AARP’s brief argues that the court used the incorrect standard in determining whether an investment decision was prudent and urges the appeals court to adhere to the correct standard to determine whether fiduciaries have breached their duty of prudence.
Until June 15, 1999, R.J. Reynolds Tobacco (RJRT), R.J. Reynolds Tobacco Holding (RJRTH) and RJR Nabisco (Nabisco) were subsidiaries of RJR Nabisco Holdings Inc. (RJR). Employees in the companies participated in a 401(k) plan that allowed investment in Nabisco and RJR stock. In the wake of widespread tobacco litigation, Nabisco's board of directors decided to spin off RJRT as a distinct company to separate the tobacco business from Nabisco's food business. As part of the spinoff, which took place in June 1999, the 401(k) plan was split into two separate plans and the Nabisco and RJR stock held in RJRT's 401(k) plan was frozen and plan participants were prohibited from directing the investment of new contributions into the Nabisco stock.
During the freeze period, Nabisco stock dropped to its all-time low, and RJRT's plan sold all of its Nabisco stock at a substantial loss. Six months later, the stock rebounded and was selling for nearly three times more than what the stock sold for when the divestiture occurred.
In 2002, a RJR employee sued RJR and the plan's investment and administrative committees, alleging that they breached their fiduciary duties under ERISA by forcing participants to sell their Nabisco stock when such shares were selling at an all-time low.
While concluding that the process used by the decision makers fell short of what ERISA would require of a fiduciary and was made with “virtually no discussion or analysis,” “not on research or investigation” and “took place in approximately one hour,” the court also held that RJR had met its burden to show that a hypothetical prudent fiduciary could have made the same decision on the date in question. The court ruled that “Tatum and the class are therefore not entitled to recover from RJR based on their breach of fiduciary duty claim.”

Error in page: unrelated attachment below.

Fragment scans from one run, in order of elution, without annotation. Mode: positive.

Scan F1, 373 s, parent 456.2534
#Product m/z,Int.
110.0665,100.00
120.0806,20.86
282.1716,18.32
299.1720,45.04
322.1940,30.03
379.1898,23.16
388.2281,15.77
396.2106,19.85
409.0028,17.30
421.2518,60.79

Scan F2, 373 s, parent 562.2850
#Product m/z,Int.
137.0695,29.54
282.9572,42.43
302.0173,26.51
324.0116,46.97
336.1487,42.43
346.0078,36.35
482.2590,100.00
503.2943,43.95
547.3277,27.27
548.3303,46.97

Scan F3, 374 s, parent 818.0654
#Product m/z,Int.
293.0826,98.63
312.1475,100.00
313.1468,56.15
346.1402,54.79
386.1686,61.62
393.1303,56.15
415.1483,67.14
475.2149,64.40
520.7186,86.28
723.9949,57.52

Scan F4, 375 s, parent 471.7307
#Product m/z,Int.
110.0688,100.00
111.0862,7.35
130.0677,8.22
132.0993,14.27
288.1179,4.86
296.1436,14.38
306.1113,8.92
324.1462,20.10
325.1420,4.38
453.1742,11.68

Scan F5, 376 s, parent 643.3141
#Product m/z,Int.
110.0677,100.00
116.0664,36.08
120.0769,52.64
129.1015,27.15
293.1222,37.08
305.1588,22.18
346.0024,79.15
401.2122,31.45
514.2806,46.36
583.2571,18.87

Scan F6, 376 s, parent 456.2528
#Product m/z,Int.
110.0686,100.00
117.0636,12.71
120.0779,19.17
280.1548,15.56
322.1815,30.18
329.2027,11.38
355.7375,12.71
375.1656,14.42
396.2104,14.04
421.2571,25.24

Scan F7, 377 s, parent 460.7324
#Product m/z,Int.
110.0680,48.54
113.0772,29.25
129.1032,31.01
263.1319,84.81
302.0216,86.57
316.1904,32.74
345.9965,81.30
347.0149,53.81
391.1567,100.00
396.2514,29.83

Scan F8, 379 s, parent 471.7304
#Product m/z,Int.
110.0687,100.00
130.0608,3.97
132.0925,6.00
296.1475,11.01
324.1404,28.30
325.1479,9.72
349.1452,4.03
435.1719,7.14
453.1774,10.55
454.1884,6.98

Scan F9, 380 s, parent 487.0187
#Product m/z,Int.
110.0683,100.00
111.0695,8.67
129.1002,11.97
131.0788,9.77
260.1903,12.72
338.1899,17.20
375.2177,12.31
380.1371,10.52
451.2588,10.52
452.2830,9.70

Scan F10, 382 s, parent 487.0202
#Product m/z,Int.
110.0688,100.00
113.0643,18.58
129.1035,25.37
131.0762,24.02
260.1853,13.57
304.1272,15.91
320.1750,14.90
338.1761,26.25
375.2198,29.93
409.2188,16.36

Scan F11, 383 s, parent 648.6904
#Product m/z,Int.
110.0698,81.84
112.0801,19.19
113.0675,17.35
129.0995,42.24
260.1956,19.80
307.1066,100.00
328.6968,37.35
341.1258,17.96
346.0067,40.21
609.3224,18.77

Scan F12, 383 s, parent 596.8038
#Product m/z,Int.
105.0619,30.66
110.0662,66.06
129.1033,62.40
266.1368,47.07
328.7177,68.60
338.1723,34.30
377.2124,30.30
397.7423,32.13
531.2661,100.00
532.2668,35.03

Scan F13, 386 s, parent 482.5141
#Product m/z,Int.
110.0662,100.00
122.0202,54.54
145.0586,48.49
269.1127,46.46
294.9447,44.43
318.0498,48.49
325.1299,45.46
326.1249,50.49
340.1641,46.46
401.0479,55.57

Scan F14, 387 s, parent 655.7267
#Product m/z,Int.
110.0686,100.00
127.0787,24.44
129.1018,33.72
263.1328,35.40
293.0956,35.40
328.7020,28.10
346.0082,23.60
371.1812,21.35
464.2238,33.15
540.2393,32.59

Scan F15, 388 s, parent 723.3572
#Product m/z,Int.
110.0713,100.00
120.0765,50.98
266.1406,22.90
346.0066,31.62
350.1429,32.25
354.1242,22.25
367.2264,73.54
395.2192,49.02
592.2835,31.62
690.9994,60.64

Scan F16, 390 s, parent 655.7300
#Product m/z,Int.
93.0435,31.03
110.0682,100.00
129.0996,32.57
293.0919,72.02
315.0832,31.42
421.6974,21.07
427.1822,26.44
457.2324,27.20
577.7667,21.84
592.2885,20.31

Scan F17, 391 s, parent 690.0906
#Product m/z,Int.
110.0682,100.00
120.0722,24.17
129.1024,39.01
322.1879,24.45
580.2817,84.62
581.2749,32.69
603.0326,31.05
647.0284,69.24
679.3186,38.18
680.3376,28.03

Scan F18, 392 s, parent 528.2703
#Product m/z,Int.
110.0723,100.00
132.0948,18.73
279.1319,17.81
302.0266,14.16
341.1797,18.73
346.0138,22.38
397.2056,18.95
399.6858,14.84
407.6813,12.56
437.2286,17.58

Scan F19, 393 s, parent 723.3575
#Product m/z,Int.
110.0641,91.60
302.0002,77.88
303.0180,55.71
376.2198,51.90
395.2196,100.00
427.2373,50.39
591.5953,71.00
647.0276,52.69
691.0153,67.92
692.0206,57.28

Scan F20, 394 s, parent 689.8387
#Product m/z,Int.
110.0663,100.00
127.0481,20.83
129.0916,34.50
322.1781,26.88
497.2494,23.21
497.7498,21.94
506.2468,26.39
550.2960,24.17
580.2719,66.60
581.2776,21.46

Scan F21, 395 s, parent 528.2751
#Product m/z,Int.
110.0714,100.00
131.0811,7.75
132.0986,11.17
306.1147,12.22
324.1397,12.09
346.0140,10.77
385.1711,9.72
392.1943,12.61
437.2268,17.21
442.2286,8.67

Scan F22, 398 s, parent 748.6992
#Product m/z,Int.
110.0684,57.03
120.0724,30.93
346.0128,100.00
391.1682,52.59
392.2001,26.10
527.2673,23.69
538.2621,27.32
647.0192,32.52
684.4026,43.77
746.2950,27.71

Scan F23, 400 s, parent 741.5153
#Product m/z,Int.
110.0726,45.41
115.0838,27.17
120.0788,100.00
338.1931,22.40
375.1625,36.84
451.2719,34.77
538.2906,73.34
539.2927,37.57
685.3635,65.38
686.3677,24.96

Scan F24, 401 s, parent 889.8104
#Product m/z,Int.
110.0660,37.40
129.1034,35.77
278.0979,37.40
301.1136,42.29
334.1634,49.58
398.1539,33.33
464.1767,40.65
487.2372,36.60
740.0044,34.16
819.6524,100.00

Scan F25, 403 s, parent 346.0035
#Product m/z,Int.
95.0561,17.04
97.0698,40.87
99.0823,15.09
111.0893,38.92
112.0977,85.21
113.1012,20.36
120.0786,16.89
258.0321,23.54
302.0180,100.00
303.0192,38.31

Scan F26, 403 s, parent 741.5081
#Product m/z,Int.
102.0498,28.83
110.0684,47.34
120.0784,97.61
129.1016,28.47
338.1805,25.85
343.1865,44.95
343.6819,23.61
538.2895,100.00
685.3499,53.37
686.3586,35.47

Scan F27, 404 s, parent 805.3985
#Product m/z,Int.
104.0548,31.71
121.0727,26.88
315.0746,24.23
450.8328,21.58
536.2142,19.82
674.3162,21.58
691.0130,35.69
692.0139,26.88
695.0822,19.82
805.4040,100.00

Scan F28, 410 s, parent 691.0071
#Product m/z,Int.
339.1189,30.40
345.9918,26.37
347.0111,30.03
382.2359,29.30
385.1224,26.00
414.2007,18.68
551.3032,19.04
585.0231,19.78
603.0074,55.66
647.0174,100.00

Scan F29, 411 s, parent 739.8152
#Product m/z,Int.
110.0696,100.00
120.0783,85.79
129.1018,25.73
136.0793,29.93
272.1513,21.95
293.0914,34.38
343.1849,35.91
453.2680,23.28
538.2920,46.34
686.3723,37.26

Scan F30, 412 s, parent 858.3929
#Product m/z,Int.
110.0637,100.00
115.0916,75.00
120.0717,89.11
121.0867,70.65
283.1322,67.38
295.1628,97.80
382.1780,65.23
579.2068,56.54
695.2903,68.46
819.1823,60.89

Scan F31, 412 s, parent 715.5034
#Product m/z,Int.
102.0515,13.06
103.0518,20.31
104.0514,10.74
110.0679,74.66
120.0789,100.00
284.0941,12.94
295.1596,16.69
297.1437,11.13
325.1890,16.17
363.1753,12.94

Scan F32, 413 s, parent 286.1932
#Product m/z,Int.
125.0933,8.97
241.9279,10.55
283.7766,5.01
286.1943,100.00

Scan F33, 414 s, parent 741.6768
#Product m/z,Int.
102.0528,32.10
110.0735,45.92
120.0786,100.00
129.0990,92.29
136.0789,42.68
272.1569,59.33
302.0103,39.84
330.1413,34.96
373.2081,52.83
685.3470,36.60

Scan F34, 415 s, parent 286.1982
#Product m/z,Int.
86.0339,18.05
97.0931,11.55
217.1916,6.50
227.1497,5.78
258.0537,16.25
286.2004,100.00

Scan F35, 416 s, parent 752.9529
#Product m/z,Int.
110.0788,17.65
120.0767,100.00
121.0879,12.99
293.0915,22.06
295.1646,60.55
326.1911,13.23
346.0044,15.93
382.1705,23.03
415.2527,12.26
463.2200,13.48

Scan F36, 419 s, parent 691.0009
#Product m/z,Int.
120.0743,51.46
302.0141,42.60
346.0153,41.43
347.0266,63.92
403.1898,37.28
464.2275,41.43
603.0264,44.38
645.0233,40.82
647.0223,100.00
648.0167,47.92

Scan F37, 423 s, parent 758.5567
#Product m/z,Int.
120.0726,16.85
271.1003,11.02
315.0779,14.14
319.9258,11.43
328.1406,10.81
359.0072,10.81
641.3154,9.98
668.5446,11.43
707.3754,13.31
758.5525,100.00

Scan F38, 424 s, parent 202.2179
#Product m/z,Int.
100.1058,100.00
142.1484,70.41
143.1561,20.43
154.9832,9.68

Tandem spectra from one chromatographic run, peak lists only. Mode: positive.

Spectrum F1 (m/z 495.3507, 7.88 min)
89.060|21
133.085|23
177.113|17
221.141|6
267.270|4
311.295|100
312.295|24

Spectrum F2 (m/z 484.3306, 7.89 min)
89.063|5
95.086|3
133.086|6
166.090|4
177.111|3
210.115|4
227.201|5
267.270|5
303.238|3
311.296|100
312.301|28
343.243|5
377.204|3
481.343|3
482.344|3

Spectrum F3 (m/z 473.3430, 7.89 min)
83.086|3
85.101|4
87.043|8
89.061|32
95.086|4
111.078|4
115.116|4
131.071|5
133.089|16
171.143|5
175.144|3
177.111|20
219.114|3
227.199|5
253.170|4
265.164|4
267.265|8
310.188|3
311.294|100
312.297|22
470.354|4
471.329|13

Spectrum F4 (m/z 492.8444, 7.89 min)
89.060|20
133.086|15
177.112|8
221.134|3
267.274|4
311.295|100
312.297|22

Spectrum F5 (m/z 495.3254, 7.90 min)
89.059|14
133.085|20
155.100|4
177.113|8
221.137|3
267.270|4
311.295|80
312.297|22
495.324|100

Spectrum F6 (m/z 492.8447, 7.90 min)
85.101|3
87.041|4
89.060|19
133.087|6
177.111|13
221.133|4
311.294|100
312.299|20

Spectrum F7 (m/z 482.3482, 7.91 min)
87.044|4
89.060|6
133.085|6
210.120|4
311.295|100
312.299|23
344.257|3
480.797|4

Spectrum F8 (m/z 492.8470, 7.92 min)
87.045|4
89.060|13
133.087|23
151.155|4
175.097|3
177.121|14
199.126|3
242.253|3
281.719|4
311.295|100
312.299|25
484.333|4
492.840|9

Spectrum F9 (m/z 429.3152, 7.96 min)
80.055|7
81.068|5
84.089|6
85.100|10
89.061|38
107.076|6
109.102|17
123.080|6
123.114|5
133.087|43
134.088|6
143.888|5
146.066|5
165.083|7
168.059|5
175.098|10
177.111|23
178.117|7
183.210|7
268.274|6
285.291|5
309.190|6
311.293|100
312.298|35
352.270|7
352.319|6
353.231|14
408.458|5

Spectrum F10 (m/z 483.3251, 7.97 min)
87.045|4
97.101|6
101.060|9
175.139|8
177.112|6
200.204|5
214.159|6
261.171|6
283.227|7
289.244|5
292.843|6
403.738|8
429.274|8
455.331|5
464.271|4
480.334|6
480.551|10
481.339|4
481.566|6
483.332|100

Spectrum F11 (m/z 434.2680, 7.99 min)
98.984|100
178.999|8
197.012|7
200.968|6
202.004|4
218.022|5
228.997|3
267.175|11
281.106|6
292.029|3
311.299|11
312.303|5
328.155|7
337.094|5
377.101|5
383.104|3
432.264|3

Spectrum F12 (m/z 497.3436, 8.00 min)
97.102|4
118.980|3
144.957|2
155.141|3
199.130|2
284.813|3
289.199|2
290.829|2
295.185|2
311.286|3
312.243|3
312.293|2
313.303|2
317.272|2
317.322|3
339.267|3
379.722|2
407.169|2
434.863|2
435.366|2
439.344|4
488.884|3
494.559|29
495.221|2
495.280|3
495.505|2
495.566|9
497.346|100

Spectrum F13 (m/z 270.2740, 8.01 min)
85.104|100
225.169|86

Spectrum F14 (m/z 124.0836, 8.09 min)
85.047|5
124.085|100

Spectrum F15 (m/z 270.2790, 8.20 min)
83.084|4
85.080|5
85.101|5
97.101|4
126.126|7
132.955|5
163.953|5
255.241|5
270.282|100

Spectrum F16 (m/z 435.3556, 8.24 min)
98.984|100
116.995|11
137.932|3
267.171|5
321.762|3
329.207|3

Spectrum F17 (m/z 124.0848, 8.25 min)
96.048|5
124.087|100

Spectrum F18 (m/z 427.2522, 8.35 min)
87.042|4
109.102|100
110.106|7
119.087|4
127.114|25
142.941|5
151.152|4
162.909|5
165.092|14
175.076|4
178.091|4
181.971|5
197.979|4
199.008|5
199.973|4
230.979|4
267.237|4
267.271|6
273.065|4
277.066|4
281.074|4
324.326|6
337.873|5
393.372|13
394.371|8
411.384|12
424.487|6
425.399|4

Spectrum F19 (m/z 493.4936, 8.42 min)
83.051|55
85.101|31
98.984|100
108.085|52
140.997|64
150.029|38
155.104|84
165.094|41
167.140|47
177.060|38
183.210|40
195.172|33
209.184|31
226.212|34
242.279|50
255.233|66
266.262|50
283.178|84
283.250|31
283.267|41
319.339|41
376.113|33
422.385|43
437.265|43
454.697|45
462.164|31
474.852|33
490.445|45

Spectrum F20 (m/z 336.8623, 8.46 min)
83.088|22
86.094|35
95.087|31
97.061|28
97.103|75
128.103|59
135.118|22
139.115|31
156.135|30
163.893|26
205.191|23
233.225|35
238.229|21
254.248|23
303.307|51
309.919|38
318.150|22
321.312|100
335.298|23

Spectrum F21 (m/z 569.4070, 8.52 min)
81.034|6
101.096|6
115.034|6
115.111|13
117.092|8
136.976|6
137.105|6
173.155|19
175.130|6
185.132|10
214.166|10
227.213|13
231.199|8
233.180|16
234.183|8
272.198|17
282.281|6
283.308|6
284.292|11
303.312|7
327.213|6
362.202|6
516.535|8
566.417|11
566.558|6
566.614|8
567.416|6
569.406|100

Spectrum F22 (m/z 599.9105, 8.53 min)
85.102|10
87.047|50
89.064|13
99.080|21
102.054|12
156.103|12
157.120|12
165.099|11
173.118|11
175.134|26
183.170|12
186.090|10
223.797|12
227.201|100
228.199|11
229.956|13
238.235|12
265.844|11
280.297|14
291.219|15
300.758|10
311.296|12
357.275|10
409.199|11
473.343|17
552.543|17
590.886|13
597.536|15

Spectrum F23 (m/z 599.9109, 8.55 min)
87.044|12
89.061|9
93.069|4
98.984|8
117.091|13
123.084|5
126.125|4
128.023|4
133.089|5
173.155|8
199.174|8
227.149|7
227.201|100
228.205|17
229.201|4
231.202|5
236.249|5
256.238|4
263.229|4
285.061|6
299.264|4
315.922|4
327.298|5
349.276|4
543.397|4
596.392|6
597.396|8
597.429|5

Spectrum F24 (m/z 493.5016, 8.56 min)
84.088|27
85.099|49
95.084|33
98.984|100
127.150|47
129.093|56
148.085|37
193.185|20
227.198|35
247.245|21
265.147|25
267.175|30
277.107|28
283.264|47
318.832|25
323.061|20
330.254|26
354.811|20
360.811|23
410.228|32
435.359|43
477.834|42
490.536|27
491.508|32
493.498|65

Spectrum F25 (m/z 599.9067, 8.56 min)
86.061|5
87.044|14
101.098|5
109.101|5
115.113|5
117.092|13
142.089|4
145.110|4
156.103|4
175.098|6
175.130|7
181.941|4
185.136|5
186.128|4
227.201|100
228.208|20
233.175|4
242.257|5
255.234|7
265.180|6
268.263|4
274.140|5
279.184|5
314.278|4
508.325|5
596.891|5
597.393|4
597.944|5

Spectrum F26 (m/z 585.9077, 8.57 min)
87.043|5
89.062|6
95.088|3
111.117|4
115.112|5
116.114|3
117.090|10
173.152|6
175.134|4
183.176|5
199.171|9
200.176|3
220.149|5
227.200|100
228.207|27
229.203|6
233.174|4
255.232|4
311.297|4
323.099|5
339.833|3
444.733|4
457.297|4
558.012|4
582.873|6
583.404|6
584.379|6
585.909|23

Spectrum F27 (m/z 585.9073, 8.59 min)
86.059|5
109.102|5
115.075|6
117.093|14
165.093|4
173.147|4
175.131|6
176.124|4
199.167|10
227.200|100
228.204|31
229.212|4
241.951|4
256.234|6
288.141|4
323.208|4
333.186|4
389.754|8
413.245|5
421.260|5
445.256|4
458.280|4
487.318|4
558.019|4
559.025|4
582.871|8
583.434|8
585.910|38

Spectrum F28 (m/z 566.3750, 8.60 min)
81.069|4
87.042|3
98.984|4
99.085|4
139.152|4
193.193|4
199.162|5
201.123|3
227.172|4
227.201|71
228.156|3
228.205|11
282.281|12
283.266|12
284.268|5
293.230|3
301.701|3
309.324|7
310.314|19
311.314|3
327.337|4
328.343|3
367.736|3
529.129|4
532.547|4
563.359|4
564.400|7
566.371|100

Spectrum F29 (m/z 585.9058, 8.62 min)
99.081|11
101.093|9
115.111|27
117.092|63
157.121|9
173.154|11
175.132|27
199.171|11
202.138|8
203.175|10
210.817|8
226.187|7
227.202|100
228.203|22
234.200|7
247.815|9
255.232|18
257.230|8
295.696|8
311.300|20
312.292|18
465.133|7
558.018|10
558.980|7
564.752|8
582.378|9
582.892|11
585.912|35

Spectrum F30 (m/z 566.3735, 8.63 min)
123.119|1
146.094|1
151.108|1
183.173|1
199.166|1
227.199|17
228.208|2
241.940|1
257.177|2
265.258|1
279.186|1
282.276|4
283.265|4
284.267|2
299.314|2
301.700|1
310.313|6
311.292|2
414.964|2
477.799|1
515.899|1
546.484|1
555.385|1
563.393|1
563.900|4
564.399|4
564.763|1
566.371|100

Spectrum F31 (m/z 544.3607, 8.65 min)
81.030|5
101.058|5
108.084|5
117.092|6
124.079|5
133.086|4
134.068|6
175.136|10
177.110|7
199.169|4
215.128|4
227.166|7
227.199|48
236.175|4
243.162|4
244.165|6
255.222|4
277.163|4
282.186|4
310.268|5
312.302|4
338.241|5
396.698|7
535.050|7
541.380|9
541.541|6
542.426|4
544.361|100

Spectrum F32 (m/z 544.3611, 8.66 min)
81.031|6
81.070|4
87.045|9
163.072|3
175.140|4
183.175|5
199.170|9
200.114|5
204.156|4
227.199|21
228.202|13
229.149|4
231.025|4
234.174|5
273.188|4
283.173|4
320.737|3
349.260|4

The case is now before a federal appeals court, where AARP Foundation Litigation attorneys filed AARP’s brief. The brief argues that the lower court held the fiduciary to a very low standard, contrary to both ERISA and the common law of trusts on which ERISA is based. The brief argues that under that standard fiduciaries would only need to conduct a superficial review of investments in order to meet their duties — in direct contradiction to the enhanced responsibilities expected of those entrusted to invest the funds of others.
What’s at Stake
Holding fiduciaries to the standard articulated by the lower court will mean participants will find it almost impossible to challenge a fiduciary’s selection and monitoring of any investment in their retirement plans.
Tatum v. R.J. Reynolds Tobacco is before the U.S. Court of Appeals for the Fourth Circuit.